| 2017 |
Zespół Szkół nr 1 im. Jędrzeja Śniadeckiego
In the heart of Ełk, inside what is now known as John Paul II park, stands Mount Jerusalem (Góra Jerozolimska) – Jerusalemberg. According to maps from late 19th century, a Jewish cemetery was located not far from the site and the whole area was known as Jüdenplatz (Jewish Square). The name of the mound is the only remnant of the Lyck’s (as the town was then called) Jewish community that is still present in contemporary cityscape. First Jews settled in the town in early 18th century; however, earlier sources mention Jewish merchants who would visit the town for trade fairs as early as the 15th century. Although the local Kehilla was quite small, it owned a red-brick synagogue built in the neo-Gothic style common to all sites of worship in Ełk. World’s first Hebrew-language weekly magazine HaMagid (The Preacher) was published in the town, spreading Zionist ideas not only in Prussian, but also in Polish and Russian cities. As the 20th century advanced, the community numbers declined, partly due to anti-Jewish actions in the III Reich. Ełk’s synagogue was burnt down during Kristallnacht. Due to emigration, on the eve of World War II only 16 Jews still lived in the town.
For students from tourism-focus class at Jędrzej Śniadecki School Complex No.1, Jewish history was no news – before School of Dialogue workshops in the spring semester, the group had visited POLIN Museum of History of Polish Jews in Warsaw and organized the local edition of museum’s “Daffodils” Warsaw Ghetto Uprising commemorative campaign. Yet their knowledge of Ełk’s Jewish population was limited, which made them very curious to learn about this hitherto unknown aspect of their town’s past. In the course of the workshops with Forum’s educators, students attempted to recreate Jewish Ełk through newly acquired information, conducted group discussions and demonstrated their knowledge about the Holocaust. With the help of their teacher, Mr. Hubert Górski, they began to prepare their final project.
Students found information about Ełk’s Jews in a number of sources. Books about the town’s history proved useful; so did publications from the Association of Eastprussian Jews and contacts with Ełk’s Historical Museum. One of the museum employees, dr Rafał Żytyniec, was invited as guest for the third workshop of School of Dialogue. He told students about Jewish-owned shops in the town and about descendants of Ełk Jews who now live in Sweden and Israel. It turns out that Ełk’s Gymnasium had three religion teachers prior to World War II – a Catholic priest, a Protestant pastor and a Jewish rabbi. This meant that children representing all three religions went to school together and that only religion lessons were separate for each group.
When the final project – a walking tour for local residents, concert of Jewish music and a guidebook to Jewish Ełk – was ready, students began to plan the events scheduled to take place on May 26. Posters appeared in municipal institutions such as the school and public libraries as well as on information boards and online platforms. Students along with their teacher also gave a few interviews in local newspapers and radio stations.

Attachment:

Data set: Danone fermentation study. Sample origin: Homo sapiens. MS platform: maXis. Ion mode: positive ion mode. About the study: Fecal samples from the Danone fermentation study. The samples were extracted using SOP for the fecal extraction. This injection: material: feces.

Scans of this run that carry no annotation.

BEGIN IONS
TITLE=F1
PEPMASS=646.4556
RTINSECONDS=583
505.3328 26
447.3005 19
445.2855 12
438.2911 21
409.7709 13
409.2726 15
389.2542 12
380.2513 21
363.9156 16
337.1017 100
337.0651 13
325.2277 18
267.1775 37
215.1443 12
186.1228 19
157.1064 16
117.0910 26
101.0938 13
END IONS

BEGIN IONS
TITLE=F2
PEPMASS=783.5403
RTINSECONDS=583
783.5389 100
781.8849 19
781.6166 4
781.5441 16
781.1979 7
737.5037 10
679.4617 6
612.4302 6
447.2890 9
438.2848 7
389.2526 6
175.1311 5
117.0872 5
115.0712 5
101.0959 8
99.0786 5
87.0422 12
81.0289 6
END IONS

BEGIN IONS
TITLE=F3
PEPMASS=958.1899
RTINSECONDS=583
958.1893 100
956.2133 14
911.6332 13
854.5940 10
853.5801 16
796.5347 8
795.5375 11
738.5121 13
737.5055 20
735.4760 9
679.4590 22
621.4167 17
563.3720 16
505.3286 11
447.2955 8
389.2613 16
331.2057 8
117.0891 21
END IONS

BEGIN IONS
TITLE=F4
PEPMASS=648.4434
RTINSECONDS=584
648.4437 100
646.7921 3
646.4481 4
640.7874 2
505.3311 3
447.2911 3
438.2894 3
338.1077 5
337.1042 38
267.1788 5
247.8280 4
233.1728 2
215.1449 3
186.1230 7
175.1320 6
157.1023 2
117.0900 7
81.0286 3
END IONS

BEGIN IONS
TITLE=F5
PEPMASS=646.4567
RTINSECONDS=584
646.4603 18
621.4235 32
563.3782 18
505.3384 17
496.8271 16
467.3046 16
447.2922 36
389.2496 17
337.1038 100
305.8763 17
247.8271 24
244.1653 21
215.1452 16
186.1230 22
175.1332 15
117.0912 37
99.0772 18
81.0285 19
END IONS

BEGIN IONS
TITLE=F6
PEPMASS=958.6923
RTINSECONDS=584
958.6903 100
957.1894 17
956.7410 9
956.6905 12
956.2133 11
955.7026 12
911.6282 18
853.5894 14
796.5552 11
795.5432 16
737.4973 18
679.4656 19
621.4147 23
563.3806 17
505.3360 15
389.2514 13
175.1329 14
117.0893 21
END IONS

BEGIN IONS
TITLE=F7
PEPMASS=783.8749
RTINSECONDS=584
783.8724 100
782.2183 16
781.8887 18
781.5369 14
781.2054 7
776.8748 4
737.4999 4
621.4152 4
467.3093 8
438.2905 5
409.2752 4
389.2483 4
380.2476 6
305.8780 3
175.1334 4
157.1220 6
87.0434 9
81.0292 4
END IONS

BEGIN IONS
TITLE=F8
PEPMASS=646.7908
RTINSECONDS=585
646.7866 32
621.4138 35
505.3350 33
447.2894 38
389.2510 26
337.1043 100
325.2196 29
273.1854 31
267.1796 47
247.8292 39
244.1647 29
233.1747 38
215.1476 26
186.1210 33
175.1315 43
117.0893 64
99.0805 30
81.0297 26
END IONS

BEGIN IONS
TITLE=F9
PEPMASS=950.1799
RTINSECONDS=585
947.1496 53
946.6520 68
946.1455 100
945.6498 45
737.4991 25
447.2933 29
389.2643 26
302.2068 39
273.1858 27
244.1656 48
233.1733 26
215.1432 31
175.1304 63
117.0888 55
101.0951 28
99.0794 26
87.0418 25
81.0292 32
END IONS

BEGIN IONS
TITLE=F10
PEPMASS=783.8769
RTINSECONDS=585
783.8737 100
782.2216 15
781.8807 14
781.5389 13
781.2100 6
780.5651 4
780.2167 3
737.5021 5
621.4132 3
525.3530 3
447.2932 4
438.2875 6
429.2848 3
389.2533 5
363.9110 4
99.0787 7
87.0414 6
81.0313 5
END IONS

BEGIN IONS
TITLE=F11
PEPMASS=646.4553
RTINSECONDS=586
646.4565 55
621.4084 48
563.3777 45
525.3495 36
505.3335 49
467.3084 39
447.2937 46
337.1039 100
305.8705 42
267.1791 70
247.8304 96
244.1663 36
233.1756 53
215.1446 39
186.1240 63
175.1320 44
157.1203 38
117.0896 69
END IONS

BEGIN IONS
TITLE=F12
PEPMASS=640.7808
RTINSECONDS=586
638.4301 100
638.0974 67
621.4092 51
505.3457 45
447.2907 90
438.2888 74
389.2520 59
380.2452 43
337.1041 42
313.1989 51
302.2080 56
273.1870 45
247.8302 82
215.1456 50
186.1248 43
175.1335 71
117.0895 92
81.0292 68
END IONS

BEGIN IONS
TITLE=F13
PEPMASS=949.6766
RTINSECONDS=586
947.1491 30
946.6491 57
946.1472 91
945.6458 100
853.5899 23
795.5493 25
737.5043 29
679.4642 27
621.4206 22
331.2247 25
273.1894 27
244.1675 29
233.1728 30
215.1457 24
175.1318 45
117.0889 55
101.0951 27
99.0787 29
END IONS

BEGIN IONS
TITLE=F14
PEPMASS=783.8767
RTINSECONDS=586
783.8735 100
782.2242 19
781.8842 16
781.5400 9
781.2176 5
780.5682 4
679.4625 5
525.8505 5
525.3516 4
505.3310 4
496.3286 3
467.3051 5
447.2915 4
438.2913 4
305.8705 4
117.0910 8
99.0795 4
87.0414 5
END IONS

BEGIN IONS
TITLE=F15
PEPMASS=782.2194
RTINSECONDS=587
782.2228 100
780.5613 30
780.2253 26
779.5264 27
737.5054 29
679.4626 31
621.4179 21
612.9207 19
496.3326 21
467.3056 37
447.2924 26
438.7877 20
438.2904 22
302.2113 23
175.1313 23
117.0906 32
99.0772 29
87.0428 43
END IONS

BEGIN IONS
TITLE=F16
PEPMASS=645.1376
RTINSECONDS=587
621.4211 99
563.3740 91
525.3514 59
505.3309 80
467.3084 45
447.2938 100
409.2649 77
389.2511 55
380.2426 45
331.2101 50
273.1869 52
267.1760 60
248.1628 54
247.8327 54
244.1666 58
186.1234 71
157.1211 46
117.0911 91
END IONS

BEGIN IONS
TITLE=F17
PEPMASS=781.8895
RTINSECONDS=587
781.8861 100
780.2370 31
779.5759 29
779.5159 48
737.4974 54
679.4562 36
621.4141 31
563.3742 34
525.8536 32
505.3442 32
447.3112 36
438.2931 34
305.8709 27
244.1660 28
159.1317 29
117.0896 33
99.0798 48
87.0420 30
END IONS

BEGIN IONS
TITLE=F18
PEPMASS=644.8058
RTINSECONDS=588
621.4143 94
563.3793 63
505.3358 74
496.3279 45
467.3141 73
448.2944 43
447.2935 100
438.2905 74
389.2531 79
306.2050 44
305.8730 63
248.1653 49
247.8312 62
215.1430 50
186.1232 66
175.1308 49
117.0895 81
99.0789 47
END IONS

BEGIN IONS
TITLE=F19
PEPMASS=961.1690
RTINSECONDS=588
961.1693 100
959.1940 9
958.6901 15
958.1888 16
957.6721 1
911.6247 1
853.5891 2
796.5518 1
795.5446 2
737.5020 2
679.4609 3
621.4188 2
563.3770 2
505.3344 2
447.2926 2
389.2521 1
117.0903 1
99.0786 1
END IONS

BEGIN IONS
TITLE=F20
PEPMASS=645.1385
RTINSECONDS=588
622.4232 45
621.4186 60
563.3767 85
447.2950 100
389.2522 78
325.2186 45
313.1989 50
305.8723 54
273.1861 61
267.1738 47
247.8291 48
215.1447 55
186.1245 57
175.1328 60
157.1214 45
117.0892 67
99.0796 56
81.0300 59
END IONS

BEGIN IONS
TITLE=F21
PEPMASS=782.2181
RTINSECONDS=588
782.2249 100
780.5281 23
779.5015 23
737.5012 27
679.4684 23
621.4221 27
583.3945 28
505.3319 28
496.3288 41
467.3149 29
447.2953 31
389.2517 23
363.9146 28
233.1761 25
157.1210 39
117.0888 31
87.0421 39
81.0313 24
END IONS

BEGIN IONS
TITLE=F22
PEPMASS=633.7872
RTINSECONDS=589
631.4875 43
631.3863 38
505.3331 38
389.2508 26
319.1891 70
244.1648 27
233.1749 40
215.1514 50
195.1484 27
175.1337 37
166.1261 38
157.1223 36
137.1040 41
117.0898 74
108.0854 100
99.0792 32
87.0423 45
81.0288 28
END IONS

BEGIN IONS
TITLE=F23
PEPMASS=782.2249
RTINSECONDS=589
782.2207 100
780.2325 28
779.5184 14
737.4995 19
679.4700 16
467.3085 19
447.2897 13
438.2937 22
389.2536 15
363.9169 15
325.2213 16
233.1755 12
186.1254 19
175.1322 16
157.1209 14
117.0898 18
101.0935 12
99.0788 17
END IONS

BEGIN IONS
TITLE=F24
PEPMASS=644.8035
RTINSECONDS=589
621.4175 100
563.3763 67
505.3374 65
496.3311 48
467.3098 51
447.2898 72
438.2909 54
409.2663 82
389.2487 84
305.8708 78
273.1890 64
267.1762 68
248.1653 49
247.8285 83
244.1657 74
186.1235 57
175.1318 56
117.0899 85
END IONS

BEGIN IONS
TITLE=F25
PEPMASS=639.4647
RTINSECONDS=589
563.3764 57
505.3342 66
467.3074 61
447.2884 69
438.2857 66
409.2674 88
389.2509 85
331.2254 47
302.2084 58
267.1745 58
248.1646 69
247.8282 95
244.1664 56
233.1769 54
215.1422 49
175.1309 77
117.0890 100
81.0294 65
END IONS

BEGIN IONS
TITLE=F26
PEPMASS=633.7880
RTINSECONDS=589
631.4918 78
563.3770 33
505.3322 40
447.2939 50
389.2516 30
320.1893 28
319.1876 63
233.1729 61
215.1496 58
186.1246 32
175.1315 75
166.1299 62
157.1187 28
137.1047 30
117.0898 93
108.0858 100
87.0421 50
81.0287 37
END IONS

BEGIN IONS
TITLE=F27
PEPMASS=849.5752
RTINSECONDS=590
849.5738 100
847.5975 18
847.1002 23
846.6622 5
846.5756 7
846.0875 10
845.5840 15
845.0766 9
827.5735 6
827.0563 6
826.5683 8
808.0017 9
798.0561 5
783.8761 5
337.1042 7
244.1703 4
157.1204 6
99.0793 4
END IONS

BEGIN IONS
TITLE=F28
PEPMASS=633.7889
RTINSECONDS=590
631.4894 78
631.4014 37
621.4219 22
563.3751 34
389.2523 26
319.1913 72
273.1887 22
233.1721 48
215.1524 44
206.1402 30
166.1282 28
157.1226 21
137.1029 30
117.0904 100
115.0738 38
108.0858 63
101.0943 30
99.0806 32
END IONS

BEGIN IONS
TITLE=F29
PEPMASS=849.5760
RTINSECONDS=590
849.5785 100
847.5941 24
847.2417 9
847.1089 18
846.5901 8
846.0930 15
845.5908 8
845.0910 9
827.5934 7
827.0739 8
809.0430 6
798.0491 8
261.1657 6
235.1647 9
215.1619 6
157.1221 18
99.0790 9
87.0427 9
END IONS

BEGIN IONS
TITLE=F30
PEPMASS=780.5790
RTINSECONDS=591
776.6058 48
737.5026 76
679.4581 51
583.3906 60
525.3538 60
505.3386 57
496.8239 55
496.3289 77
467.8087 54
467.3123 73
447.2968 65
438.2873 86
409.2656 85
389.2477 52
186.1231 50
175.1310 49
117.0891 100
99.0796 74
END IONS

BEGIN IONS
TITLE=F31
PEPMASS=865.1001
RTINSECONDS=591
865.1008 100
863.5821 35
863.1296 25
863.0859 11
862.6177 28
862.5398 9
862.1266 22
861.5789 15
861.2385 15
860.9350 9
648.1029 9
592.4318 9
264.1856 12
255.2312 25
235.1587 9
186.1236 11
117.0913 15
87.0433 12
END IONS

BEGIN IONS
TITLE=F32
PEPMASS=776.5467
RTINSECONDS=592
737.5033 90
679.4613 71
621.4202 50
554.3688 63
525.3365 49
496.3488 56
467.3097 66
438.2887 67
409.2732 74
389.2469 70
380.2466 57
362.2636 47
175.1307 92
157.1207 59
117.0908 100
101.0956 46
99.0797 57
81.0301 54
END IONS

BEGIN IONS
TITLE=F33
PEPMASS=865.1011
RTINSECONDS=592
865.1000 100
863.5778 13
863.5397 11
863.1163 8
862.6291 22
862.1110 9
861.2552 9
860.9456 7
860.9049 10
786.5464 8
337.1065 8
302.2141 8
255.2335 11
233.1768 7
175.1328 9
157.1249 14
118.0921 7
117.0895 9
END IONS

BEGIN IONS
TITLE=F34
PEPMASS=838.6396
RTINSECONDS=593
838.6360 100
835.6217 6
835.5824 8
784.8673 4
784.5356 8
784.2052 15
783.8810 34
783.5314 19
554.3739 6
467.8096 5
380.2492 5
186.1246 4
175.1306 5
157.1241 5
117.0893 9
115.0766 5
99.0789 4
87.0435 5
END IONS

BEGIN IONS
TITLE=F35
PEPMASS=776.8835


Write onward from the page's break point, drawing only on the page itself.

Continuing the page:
The grand finale of School of Dialogue in Ełk began with a walk presenting Jewish history of the town with students in the role of guides. The route started in the heart of the city, by Ełk’s Cultural Center, not far from which up until mid-20th century town fairs would be held, which historically were the first reason for Jews to visit Ełk. A detailed description of the route was included in the brochure Przewodnik po Ełku. Szlakiem Żydów ełckich (“A Guide to Ełk. Jewish Route in Ełk) that was published with the support of the local authorities. In the evening after the tour, the Municipal Public Library hosted a Jewish music concert Jak malował Pan Chagall (How Mr. Chagall painted) with performances by Marek Rawski and Roman Ziemlański.
Audience members were presented with information about the students’ School of Dialogue project and learned basic facts about Ełk’s Jews. There was also an opportunity to sample Jewish cuisine and try dishes the students had prepared themselves. As project participants confirmed, the workshops offered not only a wealth of knowledge about Jews, but also allowed them to discover Ełk’s history they had not known about before and to share it with the local residents.
When I learned that for Jews, a Jewish cemetery will always remain a cemetery, even if it is physically gone, I honestly freaked out that up until now, no one had cared about the site of what was and still is Ełk’s Jewish cemetery. Along with the rest of the group we will do our best to commemorate this place.
Julka, workshop participant
Jędrzej Śniadecki School Complex No.1
first year students
Agata Jadowska, Antonina Stasiuk
In appreciation to the Conference on Jewish Material Claims Against Germany (Claims Conference) for supporting this educational program. Through recovering the assets of the victims of the Holocaust, the Claims Conference enables organizations around the world to provide education about the Shoah and to preserve the memory of those who perished.
In appreciation to Friends of the Forum for supporting the School of Dialogue educational program.